For those that followed along with Brent Brookhouse’s on-going coverage of WSOF, you are aware that as of late Friday night, the cage was not only not approved and the replacement canvas was not in New Jersey. WSOF flew the new canvas in from Las Vegas early Saturday morning and needed to get the "OK" from Lembo before the event could be held despite the claims from Ray Sefo that there weren’t any problems and the event was going forward as planned.

Lucky for Sefo and company that the Cage Fury promoters who were assisting with promotion of the event are not only very familiar with the NJSAC’s policies, but have construction experience to dismantle and then rebuild the decagon before Lembo’s arrival in Atlantic City.

"You have to have an approved canvas. They were working with Rudy and Chick from Cage Fury who were helping them rectify the cage issues. I've worked with them (CFFC) for a long time and they know what's exactly expected. They were telling me that things were fixed so when I did arrive at 4:30 PM, I didn't expect any issues and upon inspection there weren't any."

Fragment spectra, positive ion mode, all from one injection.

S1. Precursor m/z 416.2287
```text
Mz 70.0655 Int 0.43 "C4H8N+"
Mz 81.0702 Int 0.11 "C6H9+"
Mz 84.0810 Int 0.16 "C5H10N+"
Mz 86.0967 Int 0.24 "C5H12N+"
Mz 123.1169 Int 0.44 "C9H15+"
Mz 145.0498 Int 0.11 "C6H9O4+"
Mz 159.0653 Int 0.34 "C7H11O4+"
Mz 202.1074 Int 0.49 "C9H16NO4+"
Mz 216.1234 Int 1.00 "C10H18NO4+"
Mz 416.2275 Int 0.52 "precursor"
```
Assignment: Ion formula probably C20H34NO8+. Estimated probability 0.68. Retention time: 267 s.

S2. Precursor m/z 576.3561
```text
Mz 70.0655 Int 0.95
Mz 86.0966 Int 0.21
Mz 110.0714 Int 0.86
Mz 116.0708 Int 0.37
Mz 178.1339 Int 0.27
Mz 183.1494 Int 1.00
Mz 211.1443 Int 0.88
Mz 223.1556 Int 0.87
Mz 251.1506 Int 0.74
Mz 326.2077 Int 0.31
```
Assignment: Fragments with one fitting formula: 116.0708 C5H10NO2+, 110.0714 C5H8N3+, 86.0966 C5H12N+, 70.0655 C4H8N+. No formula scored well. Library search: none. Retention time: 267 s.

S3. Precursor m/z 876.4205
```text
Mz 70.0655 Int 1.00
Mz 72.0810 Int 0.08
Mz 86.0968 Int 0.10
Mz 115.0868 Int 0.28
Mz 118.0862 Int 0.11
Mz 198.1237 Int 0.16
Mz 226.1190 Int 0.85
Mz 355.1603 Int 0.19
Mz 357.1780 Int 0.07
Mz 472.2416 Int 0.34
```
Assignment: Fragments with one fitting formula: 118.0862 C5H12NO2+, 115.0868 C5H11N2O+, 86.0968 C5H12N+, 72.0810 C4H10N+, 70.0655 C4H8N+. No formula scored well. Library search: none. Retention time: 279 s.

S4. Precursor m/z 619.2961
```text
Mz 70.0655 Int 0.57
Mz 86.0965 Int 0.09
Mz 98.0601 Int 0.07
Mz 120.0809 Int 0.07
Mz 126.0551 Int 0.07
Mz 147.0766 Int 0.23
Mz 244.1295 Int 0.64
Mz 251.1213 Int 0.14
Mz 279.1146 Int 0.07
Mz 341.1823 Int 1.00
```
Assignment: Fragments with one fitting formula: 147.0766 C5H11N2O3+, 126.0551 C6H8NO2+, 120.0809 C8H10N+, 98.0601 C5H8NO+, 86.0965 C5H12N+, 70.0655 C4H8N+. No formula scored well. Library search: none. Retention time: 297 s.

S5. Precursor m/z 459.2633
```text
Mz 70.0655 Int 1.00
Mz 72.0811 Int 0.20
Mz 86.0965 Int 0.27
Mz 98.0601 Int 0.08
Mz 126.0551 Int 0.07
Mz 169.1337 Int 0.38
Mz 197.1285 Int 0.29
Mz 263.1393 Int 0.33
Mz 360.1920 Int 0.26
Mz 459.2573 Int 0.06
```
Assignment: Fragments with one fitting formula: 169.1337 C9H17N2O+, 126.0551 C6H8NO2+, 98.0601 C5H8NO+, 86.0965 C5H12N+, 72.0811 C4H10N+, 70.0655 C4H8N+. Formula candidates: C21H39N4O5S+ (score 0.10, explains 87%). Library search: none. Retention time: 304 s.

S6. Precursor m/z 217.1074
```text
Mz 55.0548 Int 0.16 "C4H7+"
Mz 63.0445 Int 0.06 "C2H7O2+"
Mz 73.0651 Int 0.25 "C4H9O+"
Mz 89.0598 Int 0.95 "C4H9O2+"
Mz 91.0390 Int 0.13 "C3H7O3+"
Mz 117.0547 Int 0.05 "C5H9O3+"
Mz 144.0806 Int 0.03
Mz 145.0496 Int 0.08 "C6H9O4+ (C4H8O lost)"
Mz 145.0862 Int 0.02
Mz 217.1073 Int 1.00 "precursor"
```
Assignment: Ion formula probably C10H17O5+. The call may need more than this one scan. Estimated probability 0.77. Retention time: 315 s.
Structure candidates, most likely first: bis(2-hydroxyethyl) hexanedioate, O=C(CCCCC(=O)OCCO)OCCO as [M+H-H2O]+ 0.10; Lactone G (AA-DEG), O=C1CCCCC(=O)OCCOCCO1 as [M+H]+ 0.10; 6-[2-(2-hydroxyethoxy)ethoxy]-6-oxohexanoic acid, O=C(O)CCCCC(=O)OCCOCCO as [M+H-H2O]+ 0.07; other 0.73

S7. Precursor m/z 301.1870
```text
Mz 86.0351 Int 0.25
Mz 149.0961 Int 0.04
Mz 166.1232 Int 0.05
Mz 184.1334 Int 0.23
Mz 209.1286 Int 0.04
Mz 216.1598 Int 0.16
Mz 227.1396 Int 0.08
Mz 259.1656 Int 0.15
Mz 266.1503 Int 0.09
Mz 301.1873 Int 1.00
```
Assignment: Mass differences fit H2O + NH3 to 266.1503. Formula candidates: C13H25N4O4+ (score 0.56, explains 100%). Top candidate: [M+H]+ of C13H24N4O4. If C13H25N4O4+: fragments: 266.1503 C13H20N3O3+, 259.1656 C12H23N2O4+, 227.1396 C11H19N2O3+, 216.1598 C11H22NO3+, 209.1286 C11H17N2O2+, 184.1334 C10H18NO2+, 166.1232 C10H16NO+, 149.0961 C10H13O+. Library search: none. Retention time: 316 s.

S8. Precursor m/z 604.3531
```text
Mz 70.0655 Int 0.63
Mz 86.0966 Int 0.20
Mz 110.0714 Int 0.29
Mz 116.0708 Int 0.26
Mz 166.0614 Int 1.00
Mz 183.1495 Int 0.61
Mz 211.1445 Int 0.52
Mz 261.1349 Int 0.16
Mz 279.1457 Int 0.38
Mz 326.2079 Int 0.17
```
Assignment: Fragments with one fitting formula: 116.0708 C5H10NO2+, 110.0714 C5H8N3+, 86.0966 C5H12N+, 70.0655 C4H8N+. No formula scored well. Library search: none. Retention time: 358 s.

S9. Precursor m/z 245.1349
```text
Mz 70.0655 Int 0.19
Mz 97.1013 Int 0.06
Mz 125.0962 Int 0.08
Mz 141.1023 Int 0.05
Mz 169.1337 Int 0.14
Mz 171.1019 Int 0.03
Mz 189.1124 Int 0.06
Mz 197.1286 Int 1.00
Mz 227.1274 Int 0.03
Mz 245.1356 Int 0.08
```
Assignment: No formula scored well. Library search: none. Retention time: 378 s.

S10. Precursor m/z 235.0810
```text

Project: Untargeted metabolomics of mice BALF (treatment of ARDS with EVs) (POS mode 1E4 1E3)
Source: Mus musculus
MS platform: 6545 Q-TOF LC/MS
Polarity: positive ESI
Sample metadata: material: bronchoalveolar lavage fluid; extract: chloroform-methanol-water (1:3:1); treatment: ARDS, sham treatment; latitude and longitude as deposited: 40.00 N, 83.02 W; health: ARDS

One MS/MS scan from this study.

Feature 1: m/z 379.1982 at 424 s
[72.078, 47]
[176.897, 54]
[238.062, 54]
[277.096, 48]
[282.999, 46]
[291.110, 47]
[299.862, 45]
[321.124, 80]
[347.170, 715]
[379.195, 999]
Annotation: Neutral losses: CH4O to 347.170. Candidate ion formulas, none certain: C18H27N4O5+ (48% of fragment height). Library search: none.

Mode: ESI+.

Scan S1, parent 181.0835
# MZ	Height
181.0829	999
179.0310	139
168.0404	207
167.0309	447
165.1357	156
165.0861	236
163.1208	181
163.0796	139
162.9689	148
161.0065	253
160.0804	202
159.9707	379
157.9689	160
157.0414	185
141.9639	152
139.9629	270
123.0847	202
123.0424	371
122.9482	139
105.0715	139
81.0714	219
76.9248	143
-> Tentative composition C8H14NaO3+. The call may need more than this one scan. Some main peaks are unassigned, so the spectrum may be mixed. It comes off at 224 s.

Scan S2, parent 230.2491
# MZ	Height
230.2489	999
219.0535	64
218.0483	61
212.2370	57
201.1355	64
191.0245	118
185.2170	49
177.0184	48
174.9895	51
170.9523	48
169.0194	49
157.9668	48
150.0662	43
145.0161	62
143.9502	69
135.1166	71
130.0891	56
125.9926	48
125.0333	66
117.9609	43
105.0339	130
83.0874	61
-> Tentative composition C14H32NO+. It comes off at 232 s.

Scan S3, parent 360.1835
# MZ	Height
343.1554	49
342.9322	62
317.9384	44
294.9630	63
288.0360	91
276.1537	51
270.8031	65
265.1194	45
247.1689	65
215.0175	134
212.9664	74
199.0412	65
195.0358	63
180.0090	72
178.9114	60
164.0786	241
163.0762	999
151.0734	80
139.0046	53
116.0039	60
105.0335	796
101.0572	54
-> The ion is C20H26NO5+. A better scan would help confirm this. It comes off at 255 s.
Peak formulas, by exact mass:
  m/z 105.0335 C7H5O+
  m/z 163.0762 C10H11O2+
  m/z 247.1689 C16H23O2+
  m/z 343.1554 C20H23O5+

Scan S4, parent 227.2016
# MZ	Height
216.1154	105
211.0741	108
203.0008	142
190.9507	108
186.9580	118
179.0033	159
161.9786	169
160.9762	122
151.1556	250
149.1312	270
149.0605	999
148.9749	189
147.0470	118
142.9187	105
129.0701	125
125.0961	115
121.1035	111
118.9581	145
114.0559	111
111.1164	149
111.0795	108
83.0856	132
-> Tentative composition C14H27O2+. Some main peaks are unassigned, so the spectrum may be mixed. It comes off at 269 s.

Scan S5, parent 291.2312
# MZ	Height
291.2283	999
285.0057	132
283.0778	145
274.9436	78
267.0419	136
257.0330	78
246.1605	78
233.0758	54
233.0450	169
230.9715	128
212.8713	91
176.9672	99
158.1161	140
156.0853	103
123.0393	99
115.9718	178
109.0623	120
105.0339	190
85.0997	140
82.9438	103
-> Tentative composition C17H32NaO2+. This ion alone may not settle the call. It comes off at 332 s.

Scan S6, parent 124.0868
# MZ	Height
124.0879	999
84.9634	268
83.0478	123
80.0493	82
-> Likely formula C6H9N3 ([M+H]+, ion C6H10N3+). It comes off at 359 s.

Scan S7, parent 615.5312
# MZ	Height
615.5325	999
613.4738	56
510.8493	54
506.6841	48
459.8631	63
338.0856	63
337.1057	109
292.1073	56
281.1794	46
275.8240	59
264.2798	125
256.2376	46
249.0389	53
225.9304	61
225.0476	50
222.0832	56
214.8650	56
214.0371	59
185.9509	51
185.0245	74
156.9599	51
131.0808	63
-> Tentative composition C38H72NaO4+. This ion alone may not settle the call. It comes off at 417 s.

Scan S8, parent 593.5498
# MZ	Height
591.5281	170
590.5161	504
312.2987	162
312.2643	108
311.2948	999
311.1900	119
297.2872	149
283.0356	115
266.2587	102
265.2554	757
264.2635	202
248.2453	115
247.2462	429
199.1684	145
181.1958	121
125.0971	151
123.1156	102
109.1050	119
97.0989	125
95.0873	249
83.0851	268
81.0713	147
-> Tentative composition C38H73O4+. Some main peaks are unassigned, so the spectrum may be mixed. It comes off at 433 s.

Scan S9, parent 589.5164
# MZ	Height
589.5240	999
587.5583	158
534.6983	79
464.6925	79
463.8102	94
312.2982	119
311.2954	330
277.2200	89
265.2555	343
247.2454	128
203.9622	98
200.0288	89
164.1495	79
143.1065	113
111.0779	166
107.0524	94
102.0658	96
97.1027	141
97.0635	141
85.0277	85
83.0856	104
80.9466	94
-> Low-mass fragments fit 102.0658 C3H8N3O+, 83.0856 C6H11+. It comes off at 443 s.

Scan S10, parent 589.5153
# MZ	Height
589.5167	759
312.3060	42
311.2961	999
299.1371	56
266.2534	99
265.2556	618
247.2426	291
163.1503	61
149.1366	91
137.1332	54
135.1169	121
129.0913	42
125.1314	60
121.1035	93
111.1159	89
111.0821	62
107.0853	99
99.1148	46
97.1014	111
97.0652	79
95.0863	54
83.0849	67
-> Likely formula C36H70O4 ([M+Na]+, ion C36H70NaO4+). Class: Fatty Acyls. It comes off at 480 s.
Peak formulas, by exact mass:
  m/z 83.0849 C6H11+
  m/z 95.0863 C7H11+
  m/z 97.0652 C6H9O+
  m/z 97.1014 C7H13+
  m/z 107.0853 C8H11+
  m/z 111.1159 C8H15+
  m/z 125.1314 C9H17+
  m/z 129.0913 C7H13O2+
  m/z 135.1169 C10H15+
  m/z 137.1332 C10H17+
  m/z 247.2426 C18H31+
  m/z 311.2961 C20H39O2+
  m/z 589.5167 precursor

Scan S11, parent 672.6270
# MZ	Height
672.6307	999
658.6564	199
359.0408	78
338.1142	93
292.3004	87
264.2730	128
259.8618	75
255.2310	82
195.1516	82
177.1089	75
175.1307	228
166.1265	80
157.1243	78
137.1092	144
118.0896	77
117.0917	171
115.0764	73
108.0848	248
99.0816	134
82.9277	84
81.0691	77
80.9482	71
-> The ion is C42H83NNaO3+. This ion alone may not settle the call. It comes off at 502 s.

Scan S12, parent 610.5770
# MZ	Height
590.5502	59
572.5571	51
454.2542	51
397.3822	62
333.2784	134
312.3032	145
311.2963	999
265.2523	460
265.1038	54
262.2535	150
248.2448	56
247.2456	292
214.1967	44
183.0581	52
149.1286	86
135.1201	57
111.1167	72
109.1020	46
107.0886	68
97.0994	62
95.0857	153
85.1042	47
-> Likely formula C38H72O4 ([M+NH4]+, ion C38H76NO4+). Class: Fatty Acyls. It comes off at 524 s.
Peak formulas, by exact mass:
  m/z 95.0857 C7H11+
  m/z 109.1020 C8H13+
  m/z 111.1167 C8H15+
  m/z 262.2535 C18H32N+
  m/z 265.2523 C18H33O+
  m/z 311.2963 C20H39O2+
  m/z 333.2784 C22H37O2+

And for those that believed the card was never in any jeopardy of being cancelled and that this was a "non-story", Lembo has cancelled events because of problems with the fighting structure and surface.

"In the last year we cancelled an event because there was one cage door and we cancelled an outdoor event because the humidity was causing the canvas to be too slippery."

So the question remains, with the doors scheduled to open at 5:30 PM and the first prelim set to air on Sherdog.com at 6:00 PM, if there had still been a problem with the cage, would the event have been cancelled?

Probably not.

While Nick is a stickler for fighter safety and follows the rules to the letter, he would have been open to finding a solution before calling off the event.

"I think we would have tried to find a solution because no one wants to cancel a show. But we would have needed to have a safe fighting environment for the fighters. We would have delayed the show trying to find a solution. No one on the commission wants to see a show cancelled. We were all looking forward to the card. We were all on site at the time."